by Edi Sheldon
SPANISH PEAKS– Most folks who read about the Spanish Peaks know the story about the six Catholic priests who came to this region escorted by Spanish militia in the mid-1700’s. The priests had been sent on a mission to find gold and bring it back with them. Upon discovery of a rich vein of ore on the west peak, the decision was made to employ slaves from the local Indian tribes to dig the gold. Much ore was mined and the priests filled their bags for the trip back. The militia killed the Indian slaves before embarking on the long journey.
They traveled back over Cuchara Pass whereupon they were attacked by the Indians who had banded together to retaliate for the murder of their fellow tribesmen. The entire party was massacred just as they reached the river. Thus the name, El Rio de Las Animas Perdido en Purgatorio, meaning: the River of Lost Souls in Purgatory. None of the transported gold was ever found.
One hundred years later after a fable had circulated repeatedly that maybe the priests had left some of the gold buried on the peak, two fortune hunters who were exploring for the would-be treasure sat down to take a mid-day repast. As they stood up to leave, one of them kicked a rotting log. He looked down and saw a bit of ragged burlap under the log. He pulled on the cloth. As the rotten log fell away, a gleam of metal caught his eye. He dug more of the cloth up and called to his friend to help. The two of them pulled the cloth from the dirt and foliage. They found themselves looking at a pile of rocks with streaks of gold running through them.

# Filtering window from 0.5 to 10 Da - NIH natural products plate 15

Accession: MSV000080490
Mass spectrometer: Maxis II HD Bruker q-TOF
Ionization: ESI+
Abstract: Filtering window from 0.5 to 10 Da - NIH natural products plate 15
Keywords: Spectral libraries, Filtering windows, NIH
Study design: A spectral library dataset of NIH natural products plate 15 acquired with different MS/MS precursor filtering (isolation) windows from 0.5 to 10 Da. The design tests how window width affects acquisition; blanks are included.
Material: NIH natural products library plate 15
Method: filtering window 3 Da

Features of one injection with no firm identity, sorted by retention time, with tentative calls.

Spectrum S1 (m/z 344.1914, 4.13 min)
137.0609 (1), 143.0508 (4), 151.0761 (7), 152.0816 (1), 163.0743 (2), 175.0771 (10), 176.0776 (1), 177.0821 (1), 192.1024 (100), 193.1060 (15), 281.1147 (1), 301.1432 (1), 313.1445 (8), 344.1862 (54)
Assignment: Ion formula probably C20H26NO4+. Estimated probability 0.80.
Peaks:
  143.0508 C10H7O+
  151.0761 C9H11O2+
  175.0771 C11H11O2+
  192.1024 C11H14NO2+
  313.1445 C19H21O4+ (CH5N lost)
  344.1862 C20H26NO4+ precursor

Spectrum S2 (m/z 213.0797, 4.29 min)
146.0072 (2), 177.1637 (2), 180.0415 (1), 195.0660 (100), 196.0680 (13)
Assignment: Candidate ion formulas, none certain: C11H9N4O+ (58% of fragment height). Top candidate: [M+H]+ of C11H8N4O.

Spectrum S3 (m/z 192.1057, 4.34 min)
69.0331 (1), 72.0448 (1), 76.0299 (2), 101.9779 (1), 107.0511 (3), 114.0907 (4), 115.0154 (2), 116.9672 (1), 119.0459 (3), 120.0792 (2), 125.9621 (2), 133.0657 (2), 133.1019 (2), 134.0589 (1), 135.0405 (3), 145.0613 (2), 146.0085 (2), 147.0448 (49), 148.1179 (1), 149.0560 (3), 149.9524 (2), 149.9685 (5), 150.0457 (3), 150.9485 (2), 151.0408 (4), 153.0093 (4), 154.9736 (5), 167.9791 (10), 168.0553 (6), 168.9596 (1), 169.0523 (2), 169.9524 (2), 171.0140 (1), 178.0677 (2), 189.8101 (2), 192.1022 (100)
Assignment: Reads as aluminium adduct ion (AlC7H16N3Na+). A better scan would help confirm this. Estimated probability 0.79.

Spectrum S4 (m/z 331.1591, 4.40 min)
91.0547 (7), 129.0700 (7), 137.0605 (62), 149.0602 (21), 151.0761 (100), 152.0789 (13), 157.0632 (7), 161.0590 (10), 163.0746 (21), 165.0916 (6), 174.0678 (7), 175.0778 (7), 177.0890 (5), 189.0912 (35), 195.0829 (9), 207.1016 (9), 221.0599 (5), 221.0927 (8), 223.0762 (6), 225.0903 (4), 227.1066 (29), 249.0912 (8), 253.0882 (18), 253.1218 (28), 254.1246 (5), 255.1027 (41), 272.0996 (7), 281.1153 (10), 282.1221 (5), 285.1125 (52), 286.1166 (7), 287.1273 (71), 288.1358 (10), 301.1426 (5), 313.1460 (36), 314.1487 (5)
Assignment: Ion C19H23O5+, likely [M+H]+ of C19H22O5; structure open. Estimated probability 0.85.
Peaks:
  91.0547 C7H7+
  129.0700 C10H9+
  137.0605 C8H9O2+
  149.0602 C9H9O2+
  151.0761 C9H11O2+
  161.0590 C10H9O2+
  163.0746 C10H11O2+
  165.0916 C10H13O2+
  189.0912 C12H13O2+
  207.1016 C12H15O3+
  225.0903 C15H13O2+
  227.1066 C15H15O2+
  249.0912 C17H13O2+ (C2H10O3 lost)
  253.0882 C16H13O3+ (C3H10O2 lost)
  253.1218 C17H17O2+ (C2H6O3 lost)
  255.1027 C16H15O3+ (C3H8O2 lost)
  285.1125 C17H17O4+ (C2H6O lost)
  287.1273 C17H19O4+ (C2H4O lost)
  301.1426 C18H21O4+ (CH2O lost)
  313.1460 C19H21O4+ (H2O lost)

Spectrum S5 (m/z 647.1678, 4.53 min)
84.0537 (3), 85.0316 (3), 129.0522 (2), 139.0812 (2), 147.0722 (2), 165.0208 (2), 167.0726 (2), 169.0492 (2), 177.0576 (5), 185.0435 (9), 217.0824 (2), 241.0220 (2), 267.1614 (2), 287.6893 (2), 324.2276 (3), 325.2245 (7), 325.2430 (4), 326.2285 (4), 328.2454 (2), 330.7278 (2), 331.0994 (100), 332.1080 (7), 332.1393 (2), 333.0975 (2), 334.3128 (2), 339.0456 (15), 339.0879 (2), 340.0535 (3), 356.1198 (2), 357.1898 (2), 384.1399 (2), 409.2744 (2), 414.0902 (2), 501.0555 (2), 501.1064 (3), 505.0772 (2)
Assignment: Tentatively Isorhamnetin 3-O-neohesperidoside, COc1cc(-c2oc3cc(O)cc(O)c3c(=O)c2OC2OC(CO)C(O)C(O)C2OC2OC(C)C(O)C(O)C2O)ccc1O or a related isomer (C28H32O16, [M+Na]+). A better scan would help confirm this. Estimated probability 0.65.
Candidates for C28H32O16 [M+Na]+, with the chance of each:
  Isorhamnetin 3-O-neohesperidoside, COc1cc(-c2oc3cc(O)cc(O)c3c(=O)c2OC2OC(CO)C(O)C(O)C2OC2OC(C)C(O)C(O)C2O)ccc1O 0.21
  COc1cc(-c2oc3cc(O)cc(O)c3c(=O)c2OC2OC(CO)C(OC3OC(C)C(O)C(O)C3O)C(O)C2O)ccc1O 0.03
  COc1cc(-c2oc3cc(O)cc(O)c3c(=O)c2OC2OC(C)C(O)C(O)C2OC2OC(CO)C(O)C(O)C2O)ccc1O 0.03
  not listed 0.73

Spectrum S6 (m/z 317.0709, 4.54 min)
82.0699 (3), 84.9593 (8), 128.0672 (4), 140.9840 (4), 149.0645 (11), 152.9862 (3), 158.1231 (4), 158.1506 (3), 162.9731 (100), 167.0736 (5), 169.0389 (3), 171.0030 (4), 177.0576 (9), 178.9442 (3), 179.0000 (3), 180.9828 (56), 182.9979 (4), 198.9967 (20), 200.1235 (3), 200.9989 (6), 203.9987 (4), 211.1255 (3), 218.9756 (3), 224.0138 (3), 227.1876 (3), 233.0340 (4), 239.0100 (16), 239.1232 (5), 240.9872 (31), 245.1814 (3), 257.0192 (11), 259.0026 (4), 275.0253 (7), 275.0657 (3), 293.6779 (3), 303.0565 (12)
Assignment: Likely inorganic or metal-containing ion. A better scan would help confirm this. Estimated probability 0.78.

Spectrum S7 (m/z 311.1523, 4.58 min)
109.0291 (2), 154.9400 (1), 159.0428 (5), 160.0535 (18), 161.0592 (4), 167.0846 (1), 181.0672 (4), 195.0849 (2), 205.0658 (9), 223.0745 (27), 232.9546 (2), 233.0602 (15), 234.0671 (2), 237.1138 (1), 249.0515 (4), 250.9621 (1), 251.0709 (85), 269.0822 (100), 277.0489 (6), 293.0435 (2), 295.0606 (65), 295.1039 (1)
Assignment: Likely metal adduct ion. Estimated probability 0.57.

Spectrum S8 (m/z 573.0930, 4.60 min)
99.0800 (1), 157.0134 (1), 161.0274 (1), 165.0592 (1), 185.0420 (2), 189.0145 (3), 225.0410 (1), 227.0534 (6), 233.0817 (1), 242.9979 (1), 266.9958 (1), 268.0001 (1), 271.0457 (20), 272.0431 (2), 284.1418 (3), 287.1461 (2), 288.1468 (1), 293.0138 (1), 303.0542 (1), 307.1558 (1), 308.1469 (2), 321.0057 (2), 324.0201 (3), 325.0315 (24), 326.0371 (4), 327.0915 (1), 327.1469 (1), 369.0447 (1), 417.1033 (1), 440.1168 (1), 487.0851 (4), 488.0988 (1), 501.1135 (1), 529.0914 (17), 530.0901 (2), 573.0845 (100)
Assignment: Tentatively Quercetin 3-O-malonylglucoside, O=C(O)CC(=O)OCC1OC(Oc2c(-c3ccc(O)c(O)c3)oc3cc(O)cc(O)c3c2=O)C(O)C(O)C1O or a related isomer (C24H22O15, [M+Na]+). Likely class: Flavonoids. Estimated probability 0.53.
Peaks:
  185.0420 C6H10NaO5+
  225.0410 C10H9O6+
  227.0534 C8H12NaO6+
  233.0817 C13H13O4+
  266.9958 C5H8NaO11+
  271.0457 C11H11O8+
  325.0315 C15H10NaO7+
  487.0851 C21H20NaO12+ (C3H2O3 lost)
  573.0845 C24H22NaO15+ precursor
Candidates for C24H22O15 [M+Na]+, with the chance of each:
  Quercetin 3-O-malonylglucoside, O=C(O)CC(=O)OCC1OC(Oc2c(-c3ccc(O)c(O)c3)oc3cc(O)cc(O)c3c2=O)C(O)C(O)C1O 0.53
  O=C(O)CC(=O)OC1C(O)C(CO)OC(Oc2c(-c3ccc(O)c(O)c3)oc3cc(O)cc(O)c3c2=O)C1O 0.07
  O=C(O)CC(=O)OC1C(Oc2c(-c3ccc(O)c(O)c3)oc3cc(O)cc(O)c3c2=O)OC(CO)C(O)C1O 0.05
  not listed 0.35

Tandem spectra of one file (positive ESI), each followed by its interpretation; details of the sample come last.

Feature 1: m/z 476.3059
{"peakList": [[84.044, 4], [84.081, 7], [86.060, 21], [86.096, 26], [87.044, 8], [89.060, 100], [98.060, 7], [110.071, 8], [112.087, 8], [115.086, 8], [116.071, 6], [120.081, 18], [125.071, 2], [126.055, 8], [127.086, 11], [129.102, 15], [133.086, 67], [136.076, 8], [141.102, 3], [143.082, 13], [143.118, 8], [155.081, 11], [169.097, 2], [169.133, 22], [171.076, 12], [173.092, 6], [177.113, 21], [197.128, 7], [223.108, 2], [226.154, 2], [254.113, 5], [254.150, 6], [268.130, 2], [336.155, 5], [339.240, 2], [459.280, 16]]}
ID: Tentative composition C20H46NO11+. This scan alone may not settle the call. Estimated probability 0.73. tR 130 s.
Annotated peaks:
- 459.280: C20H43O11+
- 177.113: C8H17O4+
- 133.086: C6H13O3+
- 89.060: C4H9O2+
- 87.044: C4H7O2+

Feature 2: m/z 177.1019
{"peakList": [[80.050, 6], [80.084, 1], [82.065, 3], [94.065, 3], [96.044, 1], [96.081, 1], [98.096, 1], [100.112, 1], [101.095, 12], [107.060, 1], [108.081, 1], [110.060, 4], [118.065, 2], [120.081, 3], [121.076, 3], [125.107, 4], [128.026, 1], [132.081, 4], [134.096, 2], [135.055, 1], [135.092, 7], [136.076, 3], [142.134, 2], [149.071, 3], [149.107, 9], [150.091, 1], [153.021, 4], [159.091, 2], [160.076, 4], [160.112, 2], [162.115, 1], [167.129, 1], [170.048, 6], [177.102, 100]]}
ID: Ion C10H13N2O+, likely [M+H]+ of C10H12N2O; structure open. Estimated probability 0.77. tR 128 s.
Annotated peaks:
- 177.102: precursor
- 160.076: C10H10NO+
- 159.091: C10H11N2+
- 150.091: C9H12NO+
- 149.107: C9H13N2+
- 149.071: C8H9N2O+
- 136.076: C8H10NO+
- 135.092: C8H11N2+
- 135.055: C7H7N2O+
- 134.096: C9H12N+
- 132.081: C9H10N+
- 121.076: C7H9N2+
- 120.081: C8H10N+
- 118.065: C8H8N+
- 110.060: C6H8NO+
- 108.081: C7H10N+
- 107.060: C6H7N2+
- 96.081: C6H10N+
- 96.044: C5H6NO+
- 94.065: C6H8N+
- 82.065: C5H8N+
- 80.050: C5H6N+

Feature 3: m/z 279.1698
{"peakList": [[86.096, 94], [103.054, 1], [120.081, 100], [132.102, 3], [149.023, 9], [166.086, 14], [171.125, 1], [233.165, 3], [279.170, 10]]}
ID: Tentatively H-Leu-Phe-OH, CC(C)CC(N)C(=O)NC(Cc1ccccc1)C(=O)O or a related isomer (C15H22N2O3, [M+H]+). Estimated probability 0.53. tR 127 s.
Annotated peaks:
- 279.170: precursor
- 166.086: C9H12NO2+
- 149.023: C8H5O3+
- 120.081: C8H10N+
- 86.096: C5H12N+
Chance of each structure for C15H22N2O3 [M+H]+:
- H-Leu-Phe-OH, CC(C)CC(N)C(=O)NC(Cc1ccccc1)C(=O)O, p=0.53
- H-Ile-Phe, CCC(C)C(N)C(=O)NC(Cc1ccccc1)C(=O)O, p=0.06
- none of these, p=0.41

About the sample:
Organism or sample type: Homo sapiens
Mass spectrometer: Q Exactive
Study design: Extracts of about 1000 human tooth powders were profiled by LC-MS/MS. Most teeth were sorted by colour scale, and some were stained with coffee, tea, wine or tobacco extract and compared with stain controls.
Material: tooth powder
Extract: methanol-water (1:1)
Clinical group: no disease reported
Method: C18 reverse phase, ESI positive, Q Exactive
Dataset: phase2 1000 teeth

They were not equipped to haul this load down the mountain and decided to hastily cover it all up and come back with horses to haul it out. As luck would have it, they could not return for several days. They hunted the area for several days, but were never able to unearth the ore again.
Another story that may not be as familiar is that of a middle-aged cowboy who had concerns about his waning years when the time would come that he was no longer able to support himself being a cow herder. He had heard stories of a hidden entrance to a gold mine on the west peak. The cowboy decided to try his hand at finding the gold mine and working it. For many weeks he camped at timberline and worked from daylight to dark moving shale and unearthing the entrance to what is now known as Bullhead Mine. He cut timber and shored up the tunnel into the mine. His pick swung repeatedly looking for the vein.
Ultimately, nothing but a few small nuggets were found and the cowboy came off the mountain for the winter. In the spring he decided to try again and returned to the peak with renewed resolve. However, one night as he was sitting in his camp eating his meager dinner, the mountain trembled violently with a quake. The mine entrance was completely obliterated the next morning when he got to where the entrance should have been. Saddened & discouraged, he came back off the mountain. He lived out his remaining years with a widowed niece and with very little money.
And so it seems, the real treasure of the Spanish Peaks is their unique and fascinating structure and beauty. It is amazing to behold these mountains from anywhere in Huerfano County as well as Las Animas and Pueblo Counties. I was even thrilled to have seen them from the window of my plane as we descended for landing at D.I.A. after a trip to the east coast